Most Common Xanax (Alprazolam) Street Names

Commonly prescribed for treating anxiety and panic disorders, Xanax is also often used recreationally and has many street names, including zannies and z-bars. The misuse of Xanax can lead to addiction.

Xanax, which is the brand name for alprazolam, is a prescription drug in a class of medications known as benzodiazepines (benzos).

Xanax is typically prescribed to treat anxiety and panic disorders but is sometimes used to treat other health conditions, such as insomnia.

Although commonly prescribed in the field of mental health, Xanax is considered a habit-forming medication. This can result in Xanax abuse and misuse.

Find some of the popular and less common Xanax street names below.

Popular Xanax Nicknames

Xanax’s most popular street names are mostly derived from its name and the various shapes it comes in, such as the rectangular “bar” form.

While people may come up with their own unique nicknames for Xanax, there are some street names for the drug that are widespread.

Some common alprazolam street names include:

  • xannies or zannies
  • bars
  • z-bars
  • xanbars or zanbars
  • handlebars
  • x or z
  • xans and zans

Less Common Street Names For Xanax

In addition to the popularized street names, there are other nicknames that are based on Xanax’s desired effects or puns on the name of the drug.

A few of these Xanax street names include:

  • chill pills
  • happy bars
  • upjohns
  • zebras
  • zanzibar
  • xylophone

Street Names For Benzodiazepines In General

Benzodiazepines are addictive and are often sold illegally. Some familiar benzos include Valium (diazepam), Klonopin (clonazepam), and Ativan (lorazepam).

There are also nicknames that refer to any benzodiazepine and, as for Xanax, others that refer to specific benzos.

Here are some nicknames for specific benzodiazepines and benzos in general:

  • Klonopin: k-pin, super Valium
  • Valium: vallies, yellow v
  • Ativan: candy
  • other street names for benzos: tranks or tranqs, downers, nerve pills

Xanax Street Names By Appearance

Xanax comes in pill, tablet, or liquid form. The tablets come in two forms: those that dissolve in the mouth and those that are swallowed whole. Much of the illegal drug use involves the pill form.

There are a few distinct Xanax pills that are commonly distributed. The 2 milligram (mg) pills are white and rectangular, and the 0.25 and 0.5 mg pills are white or peach ovals.

The 1 mg pills, which are popular for recreational substance use, are blue ovals. These appearances have sparked a range of related street names for alprazolam.

Some appearance-based Xanax nicknames are:

  • footballs
  • blue footballs
  • school buses or yellow school bus
  • white boys and white girls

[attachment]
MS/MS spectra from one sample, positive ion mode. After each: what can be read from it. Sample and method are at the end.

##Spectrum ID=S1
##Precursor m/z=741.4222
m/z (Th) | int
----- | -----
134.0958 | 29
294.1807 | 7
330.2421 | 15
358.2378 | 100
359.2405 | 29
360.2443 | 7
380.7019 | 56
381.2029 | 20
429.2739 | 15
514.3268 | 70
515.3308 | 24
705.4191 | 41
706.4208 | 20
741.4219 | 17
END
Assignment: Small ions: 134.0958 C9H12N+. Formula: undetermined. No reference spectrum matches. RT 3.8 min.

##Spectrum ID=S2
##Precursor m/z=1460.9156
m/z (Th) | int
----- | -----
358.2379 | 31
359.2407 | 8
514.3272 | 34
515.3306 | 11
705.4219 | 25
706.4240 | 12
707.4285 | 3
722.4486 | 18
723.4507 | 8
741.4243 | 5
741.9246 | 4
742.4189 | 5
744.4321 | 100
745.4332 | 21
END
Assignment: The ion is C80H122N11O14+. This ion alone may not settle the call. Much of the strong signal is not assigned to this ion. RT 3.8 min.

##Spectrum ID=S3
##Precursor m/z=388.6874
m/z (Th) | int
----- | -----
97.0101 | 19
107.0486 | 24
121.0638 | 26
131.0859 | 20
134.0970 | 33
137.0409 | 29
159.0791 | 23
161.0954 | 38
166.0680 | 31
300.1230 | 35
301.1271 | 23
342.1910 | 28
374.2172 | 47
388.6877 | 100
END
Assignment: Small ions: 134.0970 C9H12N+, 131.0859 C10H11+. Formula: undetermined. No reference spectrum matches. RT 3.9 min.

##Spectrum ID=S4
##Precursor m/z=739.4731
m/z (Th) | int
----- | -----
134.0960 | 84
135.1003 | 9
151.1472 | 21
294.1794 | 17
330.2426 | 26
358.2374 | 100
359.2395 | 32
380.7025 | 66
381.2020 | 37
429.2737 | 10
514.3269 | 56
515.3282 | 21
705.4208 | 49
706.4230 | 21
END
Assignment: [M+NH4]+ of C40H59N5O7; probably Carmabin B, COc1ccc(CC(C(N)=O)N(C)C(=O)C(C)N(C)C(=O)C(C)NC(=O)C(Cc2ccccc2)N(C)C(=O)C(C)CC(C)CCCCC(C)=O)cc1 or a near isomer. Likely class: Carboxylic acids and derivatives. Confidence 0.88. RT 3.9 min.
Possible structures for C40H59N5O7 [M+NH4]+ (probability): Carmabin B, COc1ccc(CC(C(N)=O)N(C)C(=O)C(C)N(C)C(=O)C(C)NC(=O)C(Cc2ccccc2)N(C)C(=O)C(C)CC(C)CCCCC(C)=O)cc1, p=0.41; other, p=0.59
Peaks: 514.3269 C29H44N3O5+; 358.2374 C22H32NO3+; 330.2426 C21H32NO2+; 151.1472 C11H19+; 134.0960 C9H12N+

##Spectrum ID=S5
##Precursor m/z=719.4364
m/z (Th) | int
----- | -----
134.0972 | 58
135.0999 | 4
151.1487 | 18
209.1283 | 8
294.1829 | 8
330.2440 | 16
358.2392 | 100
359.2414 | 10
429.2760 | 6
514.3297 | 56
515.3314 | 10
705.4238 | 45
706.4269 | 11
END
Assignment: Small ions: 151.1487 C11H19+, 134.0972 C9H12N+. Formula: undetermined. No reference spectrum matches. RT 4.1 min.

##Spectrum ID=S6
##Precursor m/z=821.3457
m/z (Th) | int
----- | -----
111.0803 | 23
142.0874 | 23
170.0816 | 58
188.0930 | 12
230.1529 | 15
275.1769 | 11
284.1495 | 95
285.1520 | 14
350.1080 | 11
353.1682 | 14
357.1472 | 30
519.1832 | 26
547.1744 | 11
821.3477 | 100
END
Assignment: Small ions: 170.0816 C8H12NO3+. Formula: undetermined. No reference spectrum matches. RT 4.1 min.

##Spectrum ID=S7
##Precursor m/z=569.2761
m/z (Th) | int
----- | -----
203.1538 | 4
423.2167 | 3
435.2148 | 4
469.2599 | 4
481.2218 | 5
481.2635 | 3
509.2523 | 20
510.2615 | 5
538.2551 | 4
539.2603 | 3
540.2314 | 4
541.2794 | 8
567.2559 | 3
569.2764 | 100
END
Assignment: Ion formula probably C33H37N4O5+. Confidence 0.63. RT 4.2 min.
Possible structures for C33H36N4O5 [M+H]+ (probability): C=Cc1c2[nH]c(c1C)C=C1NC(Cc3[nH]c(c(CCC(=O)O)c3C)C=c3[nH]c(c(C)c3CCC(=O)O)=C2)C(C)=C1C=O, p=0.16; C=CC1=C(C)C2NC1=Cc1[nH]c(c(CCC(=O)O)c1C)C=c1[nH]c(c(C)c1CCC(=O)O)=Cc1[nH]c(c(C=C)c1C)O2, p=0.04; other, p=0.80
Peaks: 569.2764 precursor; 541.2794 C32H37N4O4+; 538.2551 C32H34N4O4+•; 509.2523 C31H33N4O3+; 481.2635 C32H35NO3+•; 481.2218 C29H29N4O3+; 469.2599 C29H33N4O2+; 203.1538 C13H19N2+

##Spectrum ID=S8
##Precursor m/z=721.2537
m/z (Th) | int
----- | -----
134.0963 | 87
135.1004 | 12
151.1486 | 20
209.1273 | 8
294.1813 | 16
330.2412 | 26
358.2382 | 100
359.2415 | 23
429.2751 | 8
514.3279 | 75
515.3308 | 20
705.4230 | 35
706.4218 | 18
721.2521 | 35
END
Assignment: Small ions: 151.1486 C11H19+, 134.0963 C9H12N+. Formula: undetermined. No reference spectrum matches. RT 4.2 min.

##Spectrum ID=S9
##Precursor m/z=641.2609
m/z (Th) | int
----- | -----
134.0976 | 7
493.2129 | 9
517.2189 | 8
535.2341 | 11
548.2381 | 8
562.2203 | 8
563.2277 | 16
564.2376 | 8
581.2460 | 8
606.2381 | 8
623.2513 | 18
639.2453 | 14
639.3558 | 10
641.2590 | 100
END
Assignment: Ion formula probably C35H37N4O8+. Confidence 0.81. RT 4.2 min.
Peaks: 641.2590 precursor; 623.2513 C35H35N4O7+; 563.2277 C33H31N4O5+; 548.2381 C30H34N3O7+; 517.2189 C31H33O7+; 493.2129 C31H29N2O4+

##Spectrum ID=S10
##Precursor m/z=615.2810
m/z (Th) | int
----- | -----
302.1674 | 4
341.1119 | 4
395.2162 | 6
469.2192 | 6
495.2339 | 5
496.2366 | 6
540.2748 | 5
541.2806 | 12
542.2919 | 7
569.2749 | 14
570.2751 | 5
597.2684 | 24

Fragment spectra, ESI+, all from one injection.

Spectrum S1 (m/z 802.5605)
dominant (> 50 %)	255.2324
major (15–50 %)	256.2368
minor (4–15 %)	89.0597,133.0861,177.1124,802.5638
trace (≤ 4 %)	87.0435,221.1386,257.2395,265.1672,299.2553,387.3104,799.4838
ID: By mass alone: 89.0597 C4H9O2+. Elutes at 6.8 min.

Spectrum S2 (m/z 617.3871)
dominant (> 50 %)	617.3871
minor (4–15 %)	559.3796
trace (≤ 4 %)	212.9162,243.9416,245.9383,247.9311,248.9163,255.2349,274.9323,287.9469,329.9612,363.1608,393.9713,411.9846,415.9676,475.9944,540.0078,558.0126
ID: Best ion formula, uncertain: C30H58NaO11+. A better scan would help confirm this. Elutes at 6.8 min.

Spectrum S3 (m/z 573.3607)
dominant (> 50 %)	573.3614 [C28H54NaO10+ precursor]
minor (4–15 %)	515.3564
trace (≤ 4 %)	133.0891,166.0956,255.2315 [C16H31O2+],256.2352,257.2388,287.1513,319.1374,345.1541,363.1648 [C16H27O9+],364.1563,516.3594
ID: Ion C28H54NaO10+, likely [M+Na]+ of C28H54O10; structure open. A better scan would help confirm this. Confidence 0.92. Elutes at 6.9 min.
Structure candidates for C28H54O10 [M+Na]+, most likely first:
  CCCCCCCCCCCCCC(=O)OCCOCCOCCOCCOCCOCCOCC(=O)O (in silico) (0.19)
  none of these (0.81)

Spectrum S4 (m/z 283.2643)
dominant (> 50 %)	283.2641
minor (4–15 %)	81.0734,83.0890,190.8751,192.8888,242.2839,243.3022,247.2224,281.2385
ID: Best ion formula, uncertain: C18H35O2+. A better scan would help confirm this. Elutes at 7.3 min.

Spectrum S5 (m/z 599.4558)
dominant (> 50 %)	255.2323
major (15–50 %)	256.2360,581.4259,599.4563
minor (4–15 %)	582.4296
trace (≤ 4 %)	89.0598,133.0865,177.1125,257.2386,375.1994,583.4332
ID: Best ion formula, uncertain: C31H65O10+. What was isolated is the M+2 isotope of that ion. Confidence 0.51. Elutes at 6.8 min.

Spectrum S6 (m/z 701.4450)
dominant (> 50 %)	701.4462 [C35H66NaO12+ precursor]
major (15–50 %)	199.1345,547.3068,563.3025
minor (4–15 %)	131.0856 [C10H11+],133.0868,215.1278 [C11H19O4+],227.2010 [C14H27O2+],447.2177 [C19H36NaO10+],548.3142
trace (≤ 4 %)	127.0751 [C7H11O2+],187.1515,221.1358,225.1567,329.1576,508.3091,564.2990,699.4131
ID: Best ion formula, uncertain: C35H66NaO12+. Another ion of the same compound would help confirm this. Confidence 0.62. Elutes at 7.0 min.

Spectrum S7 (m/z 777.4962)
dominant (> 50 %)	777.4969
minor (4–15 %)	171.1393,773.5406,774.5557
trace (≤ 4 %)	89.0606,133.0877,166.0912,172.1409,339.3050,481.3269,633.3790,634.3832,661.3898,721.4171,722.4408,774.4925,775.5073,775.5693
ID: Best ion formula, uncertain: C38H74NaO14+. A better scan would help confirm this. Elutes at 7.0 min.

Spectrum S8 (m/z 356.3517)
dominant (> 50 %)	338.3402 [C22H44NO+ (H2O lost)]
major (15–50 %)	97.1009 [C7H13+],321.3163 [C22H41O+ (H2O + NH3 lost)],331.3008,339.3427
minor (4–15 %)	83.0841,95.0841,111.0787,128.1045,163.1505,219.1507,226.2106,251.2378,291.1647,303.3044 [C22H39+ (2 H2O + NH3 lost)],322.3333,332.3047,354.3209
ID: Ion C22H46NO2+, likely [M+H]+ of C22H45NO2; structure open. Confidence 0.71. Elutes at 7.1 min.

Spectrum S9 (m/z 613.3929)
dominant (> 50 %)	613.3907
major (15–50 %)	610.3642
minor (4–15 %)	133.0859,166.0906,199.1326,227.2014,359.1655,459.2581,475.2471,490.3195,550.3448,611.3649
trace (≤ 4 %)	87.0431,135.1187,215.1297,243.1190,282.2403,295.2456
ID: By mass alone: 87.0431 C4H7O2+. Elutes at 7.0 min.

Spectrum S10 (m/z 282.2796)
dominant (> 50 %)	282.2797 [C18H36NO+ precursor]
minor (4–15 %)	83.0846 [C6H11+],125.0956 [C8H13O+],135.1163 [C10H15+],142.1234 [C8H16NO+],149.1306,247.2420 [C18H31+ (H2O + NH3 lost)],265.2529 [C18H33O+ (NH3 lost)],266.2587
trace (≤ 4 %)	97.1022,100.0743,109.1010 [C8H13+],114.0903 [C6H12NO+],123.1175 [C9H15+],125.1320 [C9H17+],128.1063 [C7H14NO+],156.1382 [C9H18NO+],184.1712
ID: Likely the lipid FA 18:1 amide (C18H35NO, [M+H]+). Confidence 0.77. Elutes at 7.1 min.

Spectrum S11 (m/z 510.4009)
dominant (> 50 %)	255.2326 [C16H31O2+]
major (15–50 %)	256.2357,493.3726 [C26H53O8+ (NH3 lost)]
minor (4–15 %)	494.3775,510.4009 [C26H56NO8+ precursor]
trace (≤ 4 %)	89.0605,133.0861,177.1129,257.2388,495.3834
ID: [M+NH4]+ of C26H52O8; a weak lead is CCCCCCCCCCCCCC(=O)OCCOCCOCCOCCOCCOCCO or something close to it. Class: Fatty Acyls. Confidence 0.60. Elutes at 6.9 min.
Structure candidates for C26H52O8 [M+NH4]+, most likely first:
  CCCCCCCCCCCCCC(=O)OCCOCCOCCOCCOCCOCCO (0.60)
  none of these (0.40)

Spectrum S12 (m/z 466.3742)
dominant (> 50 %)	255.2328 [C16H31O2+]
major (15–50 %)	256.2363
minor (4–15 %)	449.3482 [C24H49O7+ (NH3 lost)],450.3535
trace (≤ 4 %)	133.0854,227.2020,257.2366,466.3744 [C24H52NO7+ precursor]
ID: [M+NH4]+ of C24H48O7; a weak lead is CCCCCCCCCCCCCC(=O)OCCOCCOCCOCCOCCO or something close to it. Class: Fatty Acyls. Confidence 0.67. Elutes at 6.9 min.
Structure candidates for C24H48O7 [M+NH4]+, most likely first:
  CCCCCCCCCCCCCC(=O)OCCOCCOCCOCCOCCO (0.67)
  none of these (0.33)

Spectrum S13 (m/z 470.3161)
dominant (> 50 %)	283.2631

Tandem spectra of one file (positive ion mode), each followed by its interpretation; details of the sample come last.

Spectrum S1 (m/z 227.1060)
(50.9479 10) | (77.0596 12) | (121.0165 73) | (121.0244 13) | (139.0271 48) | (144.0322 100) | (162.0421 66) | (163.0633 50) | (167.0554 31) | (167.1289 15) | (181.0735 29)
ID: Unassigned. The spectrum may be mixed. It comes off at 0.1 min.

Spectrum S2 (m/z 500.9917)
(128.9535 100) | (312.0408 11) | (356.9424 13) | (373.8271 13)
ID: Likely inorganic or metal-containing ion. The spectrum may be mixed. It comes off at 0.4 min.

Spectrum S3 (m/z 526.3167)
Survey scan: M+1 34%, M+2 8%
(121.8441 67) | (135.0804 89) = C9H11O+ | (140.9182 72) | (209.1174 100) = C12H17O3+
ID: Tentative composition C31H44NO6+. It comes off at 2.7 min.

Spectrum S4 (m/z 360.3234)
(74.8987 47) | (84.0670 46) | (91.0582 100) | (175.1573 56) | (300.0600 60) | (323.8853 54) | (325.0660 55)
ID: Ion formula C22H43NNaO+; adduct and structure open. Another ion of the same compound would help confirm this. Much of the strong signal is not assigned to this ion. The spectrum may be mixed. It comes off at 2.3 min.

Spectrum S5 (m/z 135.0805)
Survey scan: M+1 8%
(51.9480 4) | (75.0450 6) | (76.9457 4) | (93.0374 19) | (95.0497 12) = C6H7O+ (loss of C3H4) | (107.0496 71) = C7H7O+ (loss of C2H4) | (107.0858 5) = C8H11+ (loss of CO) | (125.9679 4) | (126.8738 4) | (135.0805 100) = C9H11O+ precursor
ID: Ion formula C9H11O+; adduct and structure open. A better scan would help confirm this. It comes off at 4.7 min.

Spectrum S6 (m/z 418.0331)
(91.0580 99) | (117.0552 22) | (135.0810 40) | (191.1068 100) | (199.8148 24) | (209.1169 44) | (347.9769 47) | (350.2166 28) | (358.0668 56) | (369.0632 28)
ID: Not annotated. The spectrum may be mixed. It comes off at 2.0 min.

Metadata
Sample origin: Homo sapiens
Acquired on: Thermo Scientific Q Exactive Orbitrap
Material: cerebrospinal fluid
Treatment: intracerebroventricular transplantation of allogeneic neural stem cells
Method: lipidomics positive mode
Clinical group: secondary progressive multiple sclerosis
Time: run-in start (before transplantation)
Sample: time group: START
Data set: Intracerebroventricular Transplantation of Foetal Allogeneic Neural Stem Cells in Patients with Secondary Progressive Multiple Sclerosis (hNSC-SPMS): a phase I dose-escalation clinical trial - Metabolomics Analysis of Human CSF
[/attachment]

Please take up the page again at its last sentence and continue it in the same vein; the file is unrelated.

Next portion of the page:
• bicycle parts
  • planks
  • yellow boys
  • totem poles

Risks And Effects When Using Xanax

Xanax works as a central nervous system depressant. If it is not taken as directed by a healthcare professional, the risk of addiction increases.

Once a tolerance to Xanax develops, withdrawal symptoms can be severe. It’s recommended to detox from and taper off Xanax with medical supervision at a treatment center.

People who take Xanax for recreational purposes are also at a much higher risk for overdoses, particularly if they combine Xanax with other drugs or alcohol.

Some common side effects of Xanax include:

  • drowsiness
  • coordination problems
  • muscle twitches and tremors
  • changes in respiratory rates
  • difficulty concentrating
  • slurred speech

In addition to the common side effects of Xanax, use of the drug has been known to cause irritability, confusion, memory lapses, and disturbed sleep patterns.

Like opioids, Xanax sold on the street is often cut with other substances, including the powerful synthetic opioid fentanyl. This greatly increases the risk of overdose.

Seeking Help For A Xanax Addiction

If you hear a loved one using street names for Xanax and worry that they may be experiencing drug abuse, Spring Hill Recovery Center is here to help.

Our substance abuse treatment options include drug and alcohol detox, evidence-based addiction therapy, and aftercare recovery support.

To learn more about our inpatient and outpatient addiction treatment programs, call our helpline to speak to a recovery specialist.

  1. U.S. Drug Enforcement Administration (DEA) — Benzodiazepines Drug Fact Sheet
  2. U.S. Drug Enforcement Administration (DEA) — Slang Terms and Code Words: A Reference for Law Enforcement Personnel
  3. WebMD — Xanax: Uses, Side Effects, and More

Written by Spring Hill Recovery Editorial Team

© 2024 Spring Hill Recovery | All Rights Reserved

* This page does not provide medical advice.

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